|CDDL Control Operators
The Concise Data Definition Language (CDDL), standardized in RFC 8610, provides "control operators" as its main language extension point.¶
The present document defines a number of control operators that were
not yet ready at the time RFC 8610 was completed:
.det for the construction of constants;
.abnfb for including ABNF (RFC 5234 and RFC 7405) in CDDL specifications; and
.feature for indicating the use of a non-basic feature in an instance.¶
This is an Internet Standards Track document.¶
This document is a product of the Internet Engineering Task Force (IETF). It represents the consensus of the IETF community. It has received public review and has been approved for publication by the Internet Engineering Steering Group (IESG). Further information on Internet Standards is available in Section 2 of RFC 7841.¶
Copyright (c) 2021 IETF Trust and the persons identified as the document authors. All rights reserved.¶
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|String concatenation, pre-dedenting
|ABNF in CDDL (text strings)
|ABNF in CDDL (byte strings)
|Indicates name of feature used (extension point)
The key words "MUST", "MUST NOT", "REQUIRED", "SHALL", "SHALL NOT", "SHOULD", "SHOULD NOT", "RECOMMENDED", "NOT RECOMMENDED", "MAY", and "OPTIONAL" in this document are to be interpreted as described in BCP 14 [RFC2119] [RFC8174] when, and only when, they appear in all capitals, as shown here.¶
This specification uses terminology from [RFC8610]. In particular, with respect to control operators, "target" refers to the left-hand side operand and "controller" to the right-hand side operand. "Tool" refers to tools along the lines of that described in Appendix F of [RFC8610]. Note also that the data model underlying CDDL provides for text strings as well as byte strings as two separate types, which are then collectively referred to as "strings".¶
The term "ABNF" in this specification stands for the combination of [RFC5234] and [RFC7405]; i.e., the ABNF control operators defined by this document allow use of the case-sensitive extensions defined in [RFC7405].¶
CDDL as defined in [RFC8610] does not have any mechanisms to compute
literals. To cover a large part of the use cases, this specification adds three control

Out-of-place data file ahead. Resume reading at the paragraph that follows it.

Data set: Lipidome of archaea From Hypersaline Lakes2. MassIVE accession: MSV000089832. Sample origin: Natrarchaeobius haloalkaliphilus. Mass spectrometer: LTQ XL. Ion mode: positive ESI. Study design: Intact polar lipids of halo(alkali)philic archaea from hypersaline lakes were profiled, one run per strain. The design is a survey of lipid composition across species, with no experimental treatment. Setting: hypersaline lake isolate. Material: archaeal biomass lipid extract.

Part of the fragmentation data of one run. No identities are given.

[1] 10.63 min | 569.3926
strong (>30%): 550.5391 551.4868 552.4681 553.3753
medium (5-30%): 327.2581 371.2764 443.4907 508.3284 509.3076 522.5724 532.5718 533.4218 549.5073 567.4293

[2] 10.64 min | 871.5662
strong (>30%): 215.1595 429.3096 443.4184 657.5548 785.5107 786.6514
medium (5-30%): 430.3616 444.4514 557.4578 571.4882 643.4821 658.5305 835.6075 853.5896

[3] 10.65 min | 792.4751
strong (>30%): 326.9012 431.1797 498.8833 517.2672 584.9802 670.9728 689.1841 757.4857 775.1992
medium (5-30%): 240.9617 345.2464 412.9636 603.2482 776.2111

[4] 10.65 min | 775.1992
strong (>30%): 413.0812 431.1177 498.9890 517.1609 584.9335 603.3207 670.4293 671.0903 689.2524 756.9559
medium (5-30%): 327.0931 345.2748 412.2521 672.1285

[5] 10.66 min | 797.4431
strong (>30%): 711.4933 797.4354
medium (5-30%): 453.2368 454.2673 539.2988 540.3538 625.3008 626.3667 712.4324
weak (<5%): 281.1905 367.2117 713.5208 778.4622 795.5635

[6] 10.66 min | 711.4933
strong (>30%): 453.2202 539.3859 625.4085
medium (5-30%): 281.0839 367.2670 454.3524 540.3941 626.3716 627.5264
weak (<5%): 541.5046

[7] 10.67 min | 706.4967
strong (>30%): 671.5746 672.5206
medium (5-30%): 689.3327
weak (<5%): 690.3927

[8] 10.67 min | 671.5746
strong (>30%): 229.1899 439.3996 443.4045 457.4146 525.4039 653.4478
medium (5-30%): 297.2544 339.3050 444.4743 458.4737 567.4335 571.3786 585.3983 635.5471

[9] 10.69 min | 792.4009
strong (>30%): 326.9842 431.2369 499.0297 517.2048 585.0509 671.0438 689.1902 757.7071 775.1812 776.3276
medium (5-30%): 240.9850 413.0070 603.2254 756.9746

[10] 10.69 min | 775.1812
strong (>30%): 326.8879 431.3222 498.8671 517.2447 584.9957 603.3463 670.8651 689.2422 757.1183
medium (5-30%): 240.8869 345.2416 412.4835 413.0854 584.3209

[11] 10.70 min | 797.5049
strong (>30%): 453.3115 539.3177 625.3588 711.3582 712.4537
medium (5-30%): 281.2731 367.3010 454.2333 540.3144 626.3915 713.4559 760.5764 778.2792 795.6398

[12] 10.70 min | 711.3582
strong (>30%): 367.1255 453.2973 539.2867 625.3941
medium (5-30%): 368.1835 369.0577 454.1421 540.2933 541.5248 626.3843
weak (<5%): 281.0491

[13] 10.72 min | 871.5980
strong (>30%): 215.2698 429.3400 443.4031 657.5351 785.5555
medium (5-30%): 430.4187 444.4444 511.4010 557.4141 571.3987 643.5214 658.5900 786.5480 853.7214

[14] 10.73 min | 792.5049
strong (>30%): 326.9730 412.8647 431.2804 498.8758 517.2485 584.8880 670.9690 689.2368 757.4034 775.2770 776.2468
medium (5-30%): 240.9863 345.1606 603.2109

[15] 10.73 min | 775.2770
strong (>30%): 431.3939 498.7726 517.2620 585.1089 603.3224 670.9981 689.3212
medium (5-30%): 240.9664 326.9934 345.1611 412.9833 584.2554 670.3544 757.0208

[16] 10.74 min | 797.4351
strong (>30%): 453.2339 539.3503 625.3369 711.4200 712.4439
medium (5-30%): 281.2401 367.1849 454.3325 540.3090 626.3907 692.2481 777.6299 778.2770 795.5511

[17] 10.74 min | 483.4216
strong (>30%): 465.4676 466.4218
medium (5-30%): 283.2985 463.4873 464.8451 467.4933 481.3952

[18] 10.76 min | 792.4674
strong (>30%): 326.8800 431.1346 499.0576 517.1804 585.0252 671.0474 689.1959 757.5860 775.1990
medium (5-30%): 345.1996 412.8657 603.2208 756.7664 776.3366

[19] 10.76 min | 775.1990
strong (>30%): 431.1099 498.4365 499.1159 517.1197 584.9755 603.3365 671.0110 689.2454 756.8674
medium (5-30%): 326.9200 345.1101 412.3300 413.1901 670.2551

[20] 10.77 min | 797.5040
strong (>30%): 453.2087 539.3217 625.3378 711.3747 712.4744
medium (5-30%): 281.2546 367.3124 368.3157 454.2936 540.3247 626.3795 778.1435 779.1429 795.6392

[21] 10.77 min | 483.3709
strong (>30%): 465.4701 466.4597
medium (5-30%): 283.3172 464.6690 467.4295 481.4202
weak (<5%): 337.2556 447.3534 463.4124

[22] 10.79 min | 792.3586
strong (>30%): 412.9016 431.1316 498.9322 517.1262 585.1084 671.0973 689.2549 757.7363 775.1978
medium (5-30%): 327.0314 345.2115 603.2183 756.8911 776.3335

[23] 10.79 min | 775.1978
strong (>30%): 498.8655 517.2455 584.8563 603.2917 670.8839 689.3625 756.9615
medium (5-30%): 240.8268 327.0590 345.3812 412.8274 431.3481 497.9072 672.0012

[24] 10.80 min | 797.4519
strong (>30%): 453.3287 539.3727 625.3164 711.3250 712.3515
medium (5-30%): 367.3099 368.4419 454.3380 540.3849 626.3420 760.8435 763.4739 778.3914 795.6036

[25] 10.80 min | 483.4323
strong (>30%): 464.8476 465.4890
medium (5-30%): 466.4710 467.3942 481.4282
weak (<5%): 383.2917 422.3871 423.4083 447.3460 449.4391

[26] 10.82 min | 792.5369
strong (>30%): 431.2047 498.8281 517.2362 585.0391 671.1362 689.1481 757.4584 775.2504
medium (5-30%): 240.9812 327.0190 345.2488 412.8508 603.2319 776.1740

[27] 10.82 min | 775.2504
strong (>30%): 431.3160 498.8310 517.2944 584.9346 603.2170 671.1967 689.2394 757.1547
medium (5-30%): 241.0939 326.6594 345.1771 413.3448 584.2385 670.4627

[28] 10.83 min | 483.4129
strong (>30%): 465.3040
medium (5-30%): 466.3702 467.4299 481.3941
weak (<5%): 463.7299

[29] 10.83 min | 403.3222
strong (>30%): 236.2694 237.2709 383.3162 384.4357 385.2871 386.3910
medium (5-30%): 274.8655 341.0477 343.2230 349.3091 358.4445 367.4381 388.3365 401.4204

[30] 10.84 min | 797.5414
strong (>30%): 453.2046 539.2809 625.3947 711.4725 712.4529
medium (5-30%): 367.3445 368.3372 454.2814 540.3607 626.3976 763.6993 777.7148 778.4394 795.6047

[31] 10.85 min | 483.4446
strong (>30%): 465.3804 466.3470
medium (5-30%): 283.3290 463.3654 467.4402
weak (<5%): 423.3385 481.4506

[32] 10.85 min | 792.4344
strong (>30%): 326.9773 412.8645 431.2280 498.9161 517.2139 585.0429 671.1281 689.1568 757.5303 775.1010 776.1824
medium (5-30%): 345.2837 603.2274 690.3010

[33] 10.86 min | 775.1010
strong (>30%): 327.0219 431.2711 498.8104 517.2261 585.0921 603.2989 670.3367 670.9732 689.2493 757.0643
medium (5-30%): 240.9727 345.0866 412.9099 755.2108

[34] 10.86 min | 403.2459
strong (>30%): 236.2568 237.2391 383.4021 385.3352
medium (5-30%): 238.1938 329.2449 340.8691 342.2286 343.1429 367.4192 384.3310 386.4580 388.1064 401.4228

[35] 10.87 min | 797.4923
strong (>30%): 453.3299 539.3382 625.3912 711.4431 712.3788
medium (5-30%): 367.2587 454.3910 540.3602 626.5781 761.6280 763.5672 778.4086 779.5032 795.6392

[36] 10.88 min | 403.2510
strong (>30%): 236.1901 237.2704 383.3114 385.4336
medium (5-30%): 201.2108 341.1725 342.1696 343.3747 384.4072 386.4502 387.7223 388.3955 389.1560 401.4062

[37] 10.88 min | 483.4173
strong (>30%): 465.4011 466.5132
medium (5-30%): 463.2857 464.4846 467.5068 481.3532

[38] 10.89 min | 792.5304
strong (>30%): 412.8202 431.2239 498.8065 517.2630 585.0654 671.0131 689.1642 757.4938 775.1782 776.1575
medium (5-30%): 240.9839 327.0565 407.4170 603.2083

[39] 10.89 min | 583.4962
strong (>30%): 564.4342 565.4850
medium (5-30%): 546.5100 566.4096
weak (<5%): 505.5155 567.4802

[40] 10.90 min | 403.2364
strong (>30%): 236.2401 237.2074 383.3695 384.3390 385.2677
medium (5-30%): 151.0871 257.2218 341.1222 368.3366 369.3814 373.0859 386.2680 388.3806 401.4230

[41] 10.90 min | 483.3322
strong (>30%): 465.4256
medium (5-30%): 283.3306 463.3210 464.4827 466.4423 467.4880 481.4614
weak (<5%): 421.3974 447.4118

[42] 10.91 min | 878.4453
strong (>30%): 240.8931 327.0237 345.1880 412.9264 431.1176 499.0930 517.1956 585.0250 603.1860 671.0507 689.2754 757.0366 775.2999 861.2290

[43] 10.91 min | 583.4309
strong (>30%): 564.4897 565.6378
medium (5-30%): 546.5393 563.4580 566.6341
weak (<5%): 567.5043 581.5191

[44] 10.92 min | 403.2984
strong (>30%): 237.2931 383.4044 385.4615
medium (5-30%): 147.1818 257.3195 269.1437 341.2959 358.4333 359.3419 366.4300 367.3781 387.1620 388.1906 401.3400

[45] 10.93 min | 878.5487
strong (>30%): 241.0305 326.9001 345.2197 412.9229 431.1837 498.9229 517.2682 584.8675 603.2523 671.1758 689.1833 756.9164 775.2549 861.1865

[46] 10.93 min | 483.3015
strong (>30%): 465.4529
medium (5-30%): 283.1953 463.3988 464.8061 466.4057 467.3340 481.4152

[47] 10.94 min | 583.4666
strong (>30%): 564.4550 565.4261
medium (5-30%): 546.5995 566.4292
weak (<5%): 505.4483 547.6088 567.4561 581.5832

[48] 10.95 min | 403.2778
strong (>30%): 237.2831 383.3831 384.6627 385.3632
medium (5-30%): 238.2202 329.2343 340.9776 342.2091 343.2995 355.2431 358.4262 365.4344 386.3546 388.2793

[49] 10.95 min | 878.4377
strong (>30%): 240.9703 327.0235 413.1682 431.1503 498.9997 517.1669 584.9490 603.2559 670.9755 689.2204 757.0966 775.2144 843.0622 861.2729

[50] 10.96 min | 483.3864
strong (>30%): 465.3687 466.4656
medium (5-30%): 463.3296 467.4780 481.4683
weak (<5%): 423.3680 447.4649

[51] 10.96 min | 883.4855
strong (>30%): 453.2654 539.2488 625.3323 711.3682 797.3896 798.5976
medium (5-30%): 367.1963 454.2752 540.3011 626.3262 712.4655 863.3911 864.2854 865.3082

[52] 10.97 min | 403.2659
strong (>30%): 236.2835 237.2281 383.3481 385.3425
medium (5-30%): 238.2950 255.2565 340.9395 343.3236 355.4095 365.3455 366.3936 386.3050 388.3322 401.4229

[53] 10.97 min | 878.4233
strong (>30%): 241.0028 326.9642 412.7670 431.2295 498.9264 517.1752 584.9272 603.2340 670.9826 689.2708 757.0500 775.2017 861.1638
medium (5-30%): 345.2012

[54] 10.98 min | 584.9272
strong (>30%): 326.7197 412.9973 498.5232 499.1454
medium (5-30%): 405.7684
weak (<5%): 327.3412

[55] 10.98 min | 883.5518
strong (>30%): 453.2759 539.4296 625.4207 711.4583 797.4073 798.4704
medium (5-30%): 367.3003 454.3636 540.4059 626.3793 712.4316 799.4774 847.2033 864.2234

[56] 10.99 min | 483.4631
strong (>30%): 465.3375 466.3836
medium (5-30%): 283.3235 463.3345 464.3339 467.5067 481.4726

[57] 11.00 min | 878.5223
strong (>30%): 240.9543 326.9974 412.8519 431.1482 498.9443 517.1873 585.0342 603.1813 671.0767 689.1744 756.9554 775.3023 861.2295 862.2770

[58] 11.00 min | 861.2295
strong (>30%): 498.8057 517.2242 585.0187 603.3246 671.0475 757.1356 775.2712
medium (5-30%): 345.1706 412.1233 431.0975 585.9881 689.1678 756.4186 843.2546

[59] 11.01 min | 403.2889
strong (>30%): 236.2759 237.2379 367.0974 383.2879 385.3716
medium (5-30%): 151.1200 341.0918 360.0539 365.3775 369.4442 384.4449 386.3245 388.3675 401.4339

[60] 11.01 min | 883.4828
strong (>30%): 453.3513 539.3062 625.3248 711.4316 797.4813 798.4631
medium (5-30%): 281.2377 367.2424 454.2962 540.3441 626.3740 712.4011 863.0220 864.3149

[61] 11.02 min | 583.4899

.plus for numeric addition,
.cat for string
.det for string concatenation with dedenting of
both sides (target and controller).¶
For these operators, as with all control operators, targets and controllers are types. The resulting type is therefore formally a function of the elements of the cross-product of the two types. Not all tools may be able to work with non-unique targets or controllers.¶
In many cases, numbers are needed relative to a
base number in a specification. The
.plus control identifies a number that is
constructed by adding the numeric values of the target and the
The target and controller both MUST be numeric. If the target is a floating point number and the controller an integer number, or vice versa, the sum is converted into the type of the target; converting from a floating point number to an integer selects its floor (the largest integer less than or equal to the floating point number, i.e., rounding towards negative infinity).¶
The example in Figure 1 contains the generic definition of a CDDL
interval that gives a lower and upper bound and, optionally,
The parameter BASE allows the non-conflicting use of a multiple of these
interval groups in one map by assigning different labels to the
entries of the interval.
rect combines two of these interval groups into a map, one group for
the X dimension (using 0, 1, and 2 as labels) and one for the Y dimension
(using 3, 4, and 5 as labels).¶
It is often useful to be able to compose string literals out of component literals defined in different places in the specification.¶
.cat control identifies a string that is built from a
concatenation of the target and the controller.
The target and controller both MUST be strings.
The result of the operation has the same type as the target.
The concatenation is performed on the bytes in both strings.
If the target is a text string, the result of that concatenation MUST
be valid UTF-8.¶
The example in Figure 2
builds a text string named
c from concatenating the target text string
and the controller byte string entered in a text form byte string literal.
(This particular idiom is useful when the text string contains
newlines, which, as shown in the example for
b, may be harder to
read when entered in the format that the pure CDDL text string
notation inherits from JSON.)¶
Multi-line string literals for various applications, including embedded ABNF (Section 3), need to be set flush left, at least partially. Often, having some indentation in the source code for the literal can promote readability, as in Figure 3.¶
The control operator
.det works like
.cat, except that both
arguments (target and controller) are independently dedented before
the concatenation takes place.¶
For the purposes of this specification, we define "dedenting" as:¶
.det is a shortcut for "dedenting cat".
The maybe more obvious name
.dedcat has not been chosen
as it is longer and may invoke unpleasant images.)¶
Occasionally, dedenting of only a single item is needed.
This can be achieved by using this operator with an empty string,
"" .det rhs or